Prince Philip: ‘I Am Rude But It’s Fun’

(Telegraph) ‘I am rude but it’s fun’: Prince Philip in his own words

Prince Philip may be one of the most controversial royals, but he’s also by far the funniest. In 2015 a book of stories about the Duke of Edinburgh by Nigel Cawthorne, ‘I know I am rude, but it’s Fun: The Royal Family and the World at Large – as Seen by Prince Philip‘ – was published.

The book gives context to some of Prince Philip’s best known gaffes, but also reveals some lesser-known anecdotes. Here are some of the Duke’s greatest moments compiled in Cawthorne’s book:

On his manners

At the age of twenty-one, he wrote to a relative whose son had just been killed in the war, saying: ‘I know you will never think much of me. I am rude and unmannerly and I say many things out of turn which I realise afterwards must have hurt someone. Then I am filled with remorse and I try to put matters right.’

On his status as husband to the Queen:

The duke’s biographer Gyles Brandreth asked him how he thought he was seen. ‘I don’t know,’ he said. ‘A refugee husband, I suppose.’ Philip complained to a friend: ‘I’m nothing but a bloody amoeba. I am the only man in the country not allowed to give his name to his children.

On the importance of charters

In 1958, presenting a Charter of Incorporation to St Edmund Hall, Oxford, Philip said: ‘In five hundred years from now, you will be able to put the charter on display and say that it was presented five hundred years ago.

That, in my experience, is what usually happens and it is always most impressive because by that time the seal is usually missing and the writing is both illegible and unintelligible anyway.’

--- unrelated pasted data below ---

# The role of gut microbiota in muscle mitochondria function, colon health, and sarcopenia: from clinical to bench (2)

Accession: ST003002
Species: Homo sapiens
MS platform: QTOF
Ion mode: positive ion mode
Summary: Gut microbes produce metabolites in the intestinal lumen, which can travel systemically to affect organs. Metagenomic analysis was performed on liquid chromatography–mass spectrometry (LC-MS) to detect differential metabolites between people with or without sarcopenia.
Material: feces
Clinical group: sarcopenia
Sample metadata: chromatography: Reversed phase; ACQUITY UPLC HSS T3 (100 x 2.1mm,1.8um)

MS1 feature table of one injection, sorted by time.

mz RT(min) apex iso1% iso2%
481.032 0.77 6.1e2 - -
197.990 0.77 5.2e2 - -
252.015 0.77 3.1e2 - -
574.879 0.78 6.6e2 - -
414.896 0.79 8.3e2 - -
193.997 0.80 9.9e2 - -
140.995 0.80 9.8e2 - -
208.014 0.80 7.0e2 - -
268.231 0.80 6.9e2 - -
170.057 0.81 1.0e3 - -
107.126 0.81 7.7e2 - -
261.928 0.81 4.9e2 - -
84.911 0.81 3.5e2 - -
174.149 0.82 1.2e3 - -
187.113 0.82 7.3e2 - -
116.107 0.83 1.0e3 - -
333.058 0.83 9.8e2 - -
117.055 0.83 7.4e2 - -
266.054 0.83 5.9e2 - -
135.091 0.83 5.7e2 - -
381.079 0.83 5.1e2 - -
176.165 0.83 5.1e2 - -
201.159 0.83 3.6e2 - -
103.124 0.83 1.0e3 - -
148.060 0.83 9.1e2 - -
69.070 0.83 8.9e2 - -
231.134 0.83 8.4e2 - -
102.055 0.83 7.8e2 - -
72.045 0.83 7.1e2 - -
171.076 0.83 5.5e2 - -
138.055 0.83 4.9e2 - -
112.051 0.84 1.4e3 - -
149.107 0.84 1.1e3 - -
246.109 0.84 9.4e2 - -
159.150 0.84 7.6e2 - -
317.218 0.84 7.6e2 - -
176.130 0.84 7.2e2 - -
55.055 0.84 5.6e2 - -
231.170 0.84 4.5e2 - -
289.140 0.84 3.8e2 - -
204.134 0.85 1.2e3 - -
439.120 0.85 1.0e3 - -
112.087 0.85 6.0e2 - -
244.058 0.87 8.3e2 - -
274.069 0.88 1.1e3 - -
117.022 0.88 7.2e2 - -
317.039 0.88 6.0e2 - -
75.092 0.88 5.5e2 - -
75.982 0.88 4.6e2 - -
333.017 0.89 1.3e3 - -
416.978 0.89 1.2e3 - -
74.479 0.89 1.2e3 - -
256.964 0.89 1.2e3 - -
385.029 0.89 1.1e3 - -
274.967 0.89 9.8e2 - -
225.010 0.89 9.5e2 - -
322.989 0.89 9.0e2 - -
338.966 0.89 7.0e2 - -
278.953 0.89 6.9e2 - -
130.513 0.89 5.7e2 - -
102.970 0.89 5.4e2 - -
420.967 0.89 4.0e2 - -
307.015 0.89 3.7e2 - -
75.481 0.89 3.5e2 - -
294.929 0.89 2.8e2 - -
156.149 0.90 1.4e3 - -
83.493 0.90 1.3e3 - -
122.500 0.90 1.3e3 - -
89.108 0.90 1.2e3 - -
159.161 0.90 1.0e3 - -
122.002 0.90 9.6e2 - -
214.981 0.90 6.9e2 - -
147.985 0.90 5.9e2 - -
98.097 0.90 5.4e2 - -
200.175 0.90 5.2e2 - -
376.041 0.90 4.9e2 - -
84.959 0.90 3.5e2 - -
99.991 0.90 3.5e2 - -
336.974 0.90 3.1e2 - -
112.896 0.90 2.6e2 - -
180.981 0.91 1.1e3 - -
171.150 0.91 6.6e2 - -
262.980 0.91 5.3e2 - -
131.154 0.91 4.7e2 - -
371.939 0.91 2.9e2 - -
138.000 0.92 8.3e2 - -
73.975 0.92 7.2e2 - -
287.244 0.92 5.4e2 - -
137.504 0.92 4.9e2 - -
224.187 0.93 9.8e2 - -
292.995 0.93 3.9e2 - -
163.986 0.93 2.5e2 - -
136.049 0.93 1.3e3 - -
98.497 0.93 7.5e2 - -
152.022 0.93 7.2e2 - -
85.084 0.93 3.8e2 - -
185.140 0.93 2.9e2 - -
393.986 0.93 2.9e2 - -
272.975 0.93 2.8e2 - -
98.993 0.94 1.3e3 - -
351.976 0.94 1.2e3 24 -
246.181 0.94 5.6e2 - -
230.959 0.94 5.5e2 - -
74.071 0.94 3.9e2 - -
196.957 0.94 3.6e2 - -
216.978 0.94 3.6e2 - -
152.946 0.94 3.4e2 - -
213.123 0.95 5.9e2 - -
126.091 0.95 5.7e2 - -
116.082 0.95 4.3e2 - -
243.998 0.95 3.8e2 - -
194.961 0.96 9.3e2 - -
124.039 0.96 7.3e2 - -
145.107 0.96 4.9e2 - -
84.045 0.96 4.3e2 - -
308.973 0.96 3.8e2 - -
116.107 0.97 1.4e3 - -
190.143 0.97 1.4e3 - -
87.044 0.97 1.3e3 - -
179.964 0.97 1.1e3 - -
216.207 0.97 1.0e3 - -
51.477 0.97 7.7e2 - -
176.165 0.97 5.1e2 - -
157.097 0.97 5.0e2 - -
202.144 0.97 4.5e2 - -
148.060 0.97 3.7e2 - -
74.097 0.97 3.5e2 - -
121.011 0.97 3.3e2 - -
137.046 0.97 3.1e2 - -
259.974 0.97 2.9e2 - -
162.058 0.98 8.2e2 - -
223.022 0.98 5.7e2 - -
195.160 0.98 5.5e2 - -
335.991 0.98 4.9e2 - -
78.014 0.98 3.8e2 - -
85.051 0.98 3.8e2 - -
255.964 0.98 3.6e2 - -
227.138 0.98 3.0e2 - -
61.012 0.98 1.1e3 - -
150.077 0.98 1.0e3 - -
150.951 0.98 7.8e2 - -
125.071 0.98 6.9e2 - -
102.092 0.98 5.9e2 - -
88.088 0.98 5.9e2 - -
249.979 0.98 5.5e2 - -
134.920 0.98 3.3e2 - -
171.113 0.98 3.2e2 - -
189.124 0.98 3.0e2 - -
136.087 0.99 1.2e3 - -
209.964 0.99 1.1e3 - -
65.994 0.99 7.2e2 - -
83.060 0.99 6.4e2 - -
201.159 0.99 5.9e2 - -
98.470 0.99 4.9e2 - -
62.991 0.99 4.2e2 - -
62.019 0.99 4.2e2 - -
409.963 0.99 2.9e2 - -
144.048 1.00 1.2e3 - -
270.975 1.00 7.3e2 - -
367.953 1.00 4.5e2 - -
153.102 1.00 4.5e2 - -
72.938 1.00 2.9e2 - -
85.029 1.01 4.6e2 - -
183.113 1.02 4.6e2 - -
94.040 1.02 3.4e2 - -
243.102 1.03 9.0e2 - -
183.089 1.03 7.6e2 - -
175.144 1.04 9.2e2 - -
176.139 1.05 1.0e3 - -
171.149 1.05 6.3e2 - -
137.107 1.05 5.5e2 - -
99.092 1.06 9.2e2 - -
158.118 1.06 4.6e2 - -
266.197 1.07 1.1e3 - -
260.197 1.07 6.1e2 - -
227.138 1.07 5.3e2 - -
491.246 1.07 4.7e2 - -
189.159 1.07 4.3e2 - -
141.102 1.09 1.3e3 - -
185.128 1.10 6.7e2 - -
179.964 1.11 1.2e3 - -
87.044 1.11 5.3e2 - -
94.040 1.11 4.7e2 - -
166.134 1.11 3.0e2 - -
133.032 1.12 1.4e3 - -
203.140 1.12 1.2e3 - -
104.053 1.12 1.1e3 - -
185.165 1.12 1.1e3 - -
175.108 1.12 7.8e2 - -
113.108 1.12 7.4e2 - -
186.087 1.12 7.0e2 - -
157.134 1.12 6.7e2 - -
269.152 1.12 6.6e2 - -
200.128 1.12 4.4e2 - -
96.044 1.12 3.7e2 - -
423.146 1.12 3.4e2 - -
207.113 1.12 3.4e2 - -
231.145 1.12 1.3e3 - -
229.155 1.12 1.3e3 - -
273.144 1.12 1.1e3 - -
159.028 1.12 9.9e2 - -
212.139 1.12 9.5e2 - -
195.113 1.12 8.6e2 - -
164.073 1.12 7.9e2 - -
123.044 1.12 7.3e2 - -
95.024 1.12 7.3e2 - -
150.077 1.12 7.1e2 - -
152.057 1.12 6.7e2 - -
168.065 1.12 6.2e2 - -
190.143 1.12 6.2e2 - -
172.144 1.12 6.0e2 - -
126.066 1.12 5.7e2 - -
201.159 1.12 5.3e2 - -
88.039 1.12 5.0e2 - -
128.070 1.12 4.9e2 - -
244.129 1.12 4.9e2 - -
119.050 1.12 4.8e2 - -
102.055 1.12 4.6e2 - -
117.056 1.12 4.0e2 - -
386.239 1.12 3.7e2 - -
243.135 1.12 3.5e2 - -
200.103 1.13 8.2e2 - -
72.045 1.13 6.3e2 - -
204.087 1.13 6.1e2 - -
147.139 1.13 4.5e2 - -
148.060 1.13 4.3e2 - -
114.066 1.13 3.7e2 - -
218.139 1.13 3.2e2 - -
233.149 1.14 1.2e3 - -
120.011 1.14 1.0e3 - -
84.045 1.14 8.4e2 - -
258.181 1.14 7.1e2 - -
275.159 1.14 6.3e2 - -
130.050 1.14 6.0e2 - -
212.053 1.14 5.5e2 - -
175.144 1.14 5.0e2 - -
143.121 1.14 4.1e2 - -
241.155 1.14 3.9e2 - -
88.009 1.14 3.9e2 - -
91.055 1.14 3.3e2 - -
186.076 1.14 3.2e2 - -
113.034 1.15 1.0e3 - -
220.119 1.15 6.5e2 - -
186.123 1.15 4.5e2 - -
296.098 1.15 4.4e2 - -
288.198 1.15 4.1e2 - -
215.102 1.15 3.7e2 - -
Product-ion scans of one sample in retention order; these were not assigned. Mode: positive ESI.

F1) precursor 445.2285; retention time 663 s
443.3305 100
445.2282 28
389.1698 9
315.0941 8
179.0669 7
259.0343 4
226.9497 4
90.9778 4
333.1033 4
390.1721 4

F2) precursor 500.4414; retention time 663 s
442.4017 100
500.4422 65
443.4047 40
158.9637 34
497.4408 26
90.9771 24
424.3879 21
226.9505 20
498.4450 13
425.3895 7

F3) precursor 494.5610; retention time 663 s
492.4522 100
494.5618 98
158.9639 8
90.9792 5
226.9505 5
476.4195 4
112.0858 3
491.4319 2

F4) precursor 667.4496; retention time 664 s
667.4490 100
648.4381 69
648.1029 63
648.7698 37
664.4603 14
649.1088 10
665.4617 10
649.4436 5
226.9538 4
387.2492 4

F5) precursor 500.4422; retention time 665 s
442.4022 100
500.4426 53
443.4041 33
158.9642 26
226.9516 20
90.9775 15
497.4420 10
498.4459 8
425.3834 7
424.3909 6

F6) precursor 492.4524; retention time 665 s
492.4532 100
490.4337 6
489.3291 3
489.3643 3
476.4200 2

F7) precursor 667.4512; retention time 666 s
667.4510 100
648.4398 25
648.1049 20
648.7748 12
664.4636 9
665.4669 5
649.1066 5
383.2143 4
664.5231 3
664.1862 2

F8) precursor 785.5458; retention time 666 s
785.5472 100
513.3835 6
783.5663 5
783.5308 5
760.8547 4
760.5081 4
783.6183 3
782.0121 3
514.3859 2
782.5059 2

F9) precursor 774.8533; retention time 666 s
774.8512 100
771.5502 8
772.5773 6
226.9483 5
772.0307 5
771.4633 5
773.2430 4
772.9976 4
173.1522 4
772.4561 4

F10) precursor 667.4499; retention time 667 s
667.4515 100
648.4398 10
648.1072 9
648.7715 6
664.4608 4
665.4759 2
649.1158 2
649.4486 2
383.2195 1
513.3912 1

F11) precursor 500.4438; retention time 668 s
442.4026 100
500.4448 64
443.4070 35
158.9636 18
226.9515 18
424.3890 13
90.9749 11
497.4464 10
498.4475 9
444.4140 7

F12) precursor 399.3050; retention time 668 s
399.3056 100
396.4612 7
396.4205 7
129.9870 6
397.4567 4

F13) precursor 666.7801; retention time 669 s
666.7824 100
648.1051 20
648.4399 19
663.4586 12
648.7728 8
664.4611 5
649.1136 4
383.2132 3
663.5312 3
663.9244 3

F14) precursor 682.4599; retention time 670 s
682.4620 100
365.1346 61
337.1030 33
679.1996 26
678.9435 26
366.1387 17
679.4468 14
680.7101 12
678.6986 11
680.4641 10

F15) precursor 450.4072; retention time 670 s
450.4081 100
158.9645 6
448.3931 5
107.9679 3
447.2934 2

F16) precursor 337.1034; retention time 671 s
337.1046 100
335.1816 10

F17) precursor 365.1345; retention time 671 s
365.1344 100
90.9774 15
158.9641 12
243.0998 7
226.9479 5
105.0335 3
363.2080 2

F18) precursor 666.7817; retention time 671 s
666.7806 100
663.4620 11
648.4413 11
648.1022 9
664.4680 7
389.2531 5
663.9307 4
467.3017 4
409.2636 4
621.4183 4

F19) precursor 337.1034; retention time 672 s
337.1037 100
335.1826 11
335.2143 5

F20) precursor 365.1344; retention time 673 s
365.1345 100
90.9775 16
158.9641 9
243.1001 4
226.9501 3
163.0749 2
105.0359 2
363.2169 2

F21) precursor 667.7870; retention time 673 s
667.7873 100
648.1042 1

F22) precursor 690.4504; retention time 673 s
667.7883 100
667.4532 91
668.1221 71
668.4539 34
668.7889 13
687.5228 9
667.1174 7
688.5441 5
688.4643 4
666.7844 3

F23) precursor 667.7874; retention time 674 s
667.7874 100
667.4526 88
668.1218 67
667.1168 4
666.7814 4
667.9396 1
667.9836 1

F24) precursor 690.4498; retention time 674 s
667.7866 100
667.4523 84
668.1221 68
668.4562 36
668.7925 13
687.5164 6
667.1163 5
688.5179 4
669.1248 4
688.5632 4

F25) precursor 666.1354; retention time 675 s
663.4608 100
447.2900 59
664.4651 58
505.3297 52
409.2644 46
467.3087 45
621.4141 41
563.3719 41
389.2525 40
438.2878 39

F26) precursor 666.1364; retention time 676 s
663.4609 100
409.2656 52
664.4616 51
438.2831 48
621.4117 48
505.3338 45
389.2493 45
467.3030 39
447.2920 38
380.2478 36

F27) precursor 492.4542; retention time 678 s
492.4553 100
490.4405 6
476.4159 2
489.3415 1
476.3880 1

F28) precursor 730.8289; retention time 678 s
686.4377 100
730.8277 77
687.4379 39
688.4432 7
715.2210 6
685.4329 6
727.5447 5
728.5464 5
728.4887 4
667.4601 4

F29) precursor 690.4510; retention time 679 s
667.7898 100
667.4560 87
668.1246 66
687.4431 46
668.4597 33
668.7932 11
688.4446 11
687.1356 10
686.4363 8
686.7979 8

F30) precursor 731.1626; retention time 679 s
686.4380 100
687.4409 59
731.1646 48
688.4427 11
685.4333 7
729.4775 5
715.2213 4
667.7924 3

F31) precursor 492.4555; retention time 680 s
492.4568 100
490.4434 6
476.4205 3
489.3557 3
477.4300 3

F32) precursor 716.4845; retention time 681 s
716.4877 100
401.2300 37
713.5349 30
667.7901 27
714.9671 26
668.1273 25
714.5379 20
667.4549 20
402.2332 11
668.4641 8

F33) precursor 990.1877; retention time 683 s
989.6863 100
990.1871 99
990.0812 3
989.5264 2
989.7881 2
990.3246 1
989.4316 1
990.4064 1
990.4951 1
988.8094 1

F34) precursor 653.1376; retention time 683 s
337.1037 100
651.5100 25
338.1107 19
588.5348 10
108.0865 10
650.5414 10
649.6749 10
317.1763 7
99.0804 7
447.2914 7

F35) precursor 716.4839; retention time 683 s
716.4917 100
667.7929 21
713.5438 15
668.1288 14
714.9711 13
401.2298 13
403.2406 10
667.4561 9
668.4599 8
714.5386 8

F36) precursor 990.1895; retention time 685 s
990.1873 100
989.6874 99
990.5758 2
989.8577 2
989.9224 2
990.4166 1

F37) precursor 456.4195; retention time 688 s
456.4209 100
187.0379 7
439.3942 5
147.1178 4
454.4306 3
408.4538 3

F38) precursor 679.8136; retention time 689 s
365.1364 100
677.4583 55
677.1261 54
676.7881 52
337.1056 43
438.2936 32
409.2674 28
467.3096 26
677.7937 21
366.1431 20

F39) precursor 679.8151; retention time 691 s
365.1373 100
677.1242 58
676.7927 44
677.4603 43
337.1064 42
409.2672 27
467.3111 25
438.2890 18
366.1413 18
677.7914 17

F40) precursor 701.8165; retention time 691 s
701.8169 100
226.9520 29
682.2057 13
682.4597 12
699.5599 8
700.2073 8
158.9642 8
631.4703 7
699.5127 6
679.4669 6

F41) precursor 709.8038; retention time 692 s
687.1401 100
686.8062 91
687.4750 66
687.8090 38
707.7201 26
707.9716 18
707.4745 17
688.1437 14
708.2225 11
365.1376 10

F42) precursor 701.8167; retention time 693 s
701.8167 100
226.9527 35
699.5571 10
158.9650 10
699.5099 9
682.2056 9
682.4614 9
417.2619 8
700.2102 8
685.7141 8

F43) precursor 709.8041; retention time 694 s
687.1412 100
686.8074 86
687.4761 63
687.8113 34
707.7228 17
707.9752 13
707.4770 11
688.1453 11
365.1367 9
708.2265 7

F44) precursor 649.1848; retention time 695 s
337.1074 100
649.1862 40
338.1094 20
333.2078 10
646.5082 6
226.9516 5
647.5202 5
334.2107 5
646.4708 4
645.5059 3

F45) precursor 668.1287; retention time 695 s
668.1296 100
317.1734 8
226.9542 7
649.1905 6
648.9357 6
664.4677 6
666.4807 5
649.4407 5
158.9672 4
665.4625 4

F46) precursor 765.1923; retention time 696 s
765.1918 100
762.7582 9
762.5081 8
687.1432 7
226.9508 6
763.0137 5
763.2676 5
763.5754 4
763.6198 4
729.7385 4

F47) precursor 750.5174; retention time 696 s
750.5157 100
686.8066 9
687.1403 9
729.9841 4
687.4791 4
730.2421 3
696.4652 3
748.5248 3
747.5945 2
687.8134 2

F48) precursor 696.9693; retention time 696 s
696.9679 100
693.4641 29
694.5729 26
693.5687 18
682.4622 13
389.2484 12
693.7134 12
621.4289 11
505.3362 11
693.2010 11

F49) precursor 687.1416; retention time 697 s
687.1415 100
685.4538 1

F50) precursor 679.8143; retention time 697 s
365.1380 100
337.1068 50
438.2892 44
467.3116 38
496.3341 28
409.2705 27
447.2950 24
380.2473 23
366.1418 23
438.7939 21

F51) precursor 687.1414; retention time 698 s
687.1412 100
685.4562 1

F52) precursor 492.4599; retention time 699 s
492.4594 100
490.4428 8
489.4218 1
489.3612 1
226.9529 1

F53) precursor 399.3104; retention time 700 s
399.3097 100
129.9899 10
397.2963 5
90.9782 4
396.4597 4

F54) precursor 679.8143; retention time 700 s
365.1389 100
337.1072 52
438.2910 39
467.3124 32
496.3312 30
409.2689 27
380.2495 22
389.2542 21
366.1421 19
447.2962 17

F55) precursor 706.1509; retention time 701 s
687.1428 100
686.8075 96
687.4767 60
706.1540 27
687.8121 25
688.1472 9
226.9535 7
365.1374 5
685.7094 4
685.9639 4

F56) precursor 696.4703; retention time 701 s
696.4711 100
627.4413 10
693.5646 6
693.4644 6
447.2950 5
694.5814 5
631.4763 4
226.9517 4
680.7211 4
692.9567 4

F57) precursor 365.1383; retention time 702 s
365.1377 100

He strongly advised them to look after the charter ‘because, throughout history, a document of some sort had always been looked upon as a sort of passport to respectability and, without it, you will never be able to prove – whatever it is you want to prove.’

On modernising Buckingham Palace

He also tackled the age-old custom of the bottle of whisky that appeared by the Queen’s bedside every night, even though she had not ordered it. He discovered that Queen Victoria had once had a cold and had asked for a Scotch before bedtime. As the order had never been rescinded, the servants continued to bring whisky every night some eighty years later.

On popularity

Prince Philip was never much taken in by his opulent surroundings. ‘In the first years of the Queen’s reign, the level of adulation – you wouldn’t believe it,’ he said. ‘You really wouldn’t. It could have been corroding. It would have been very easy to play to the gallery, but I took a conscious decision not to do that. Safer not to be too popular. You can’t fall too far.’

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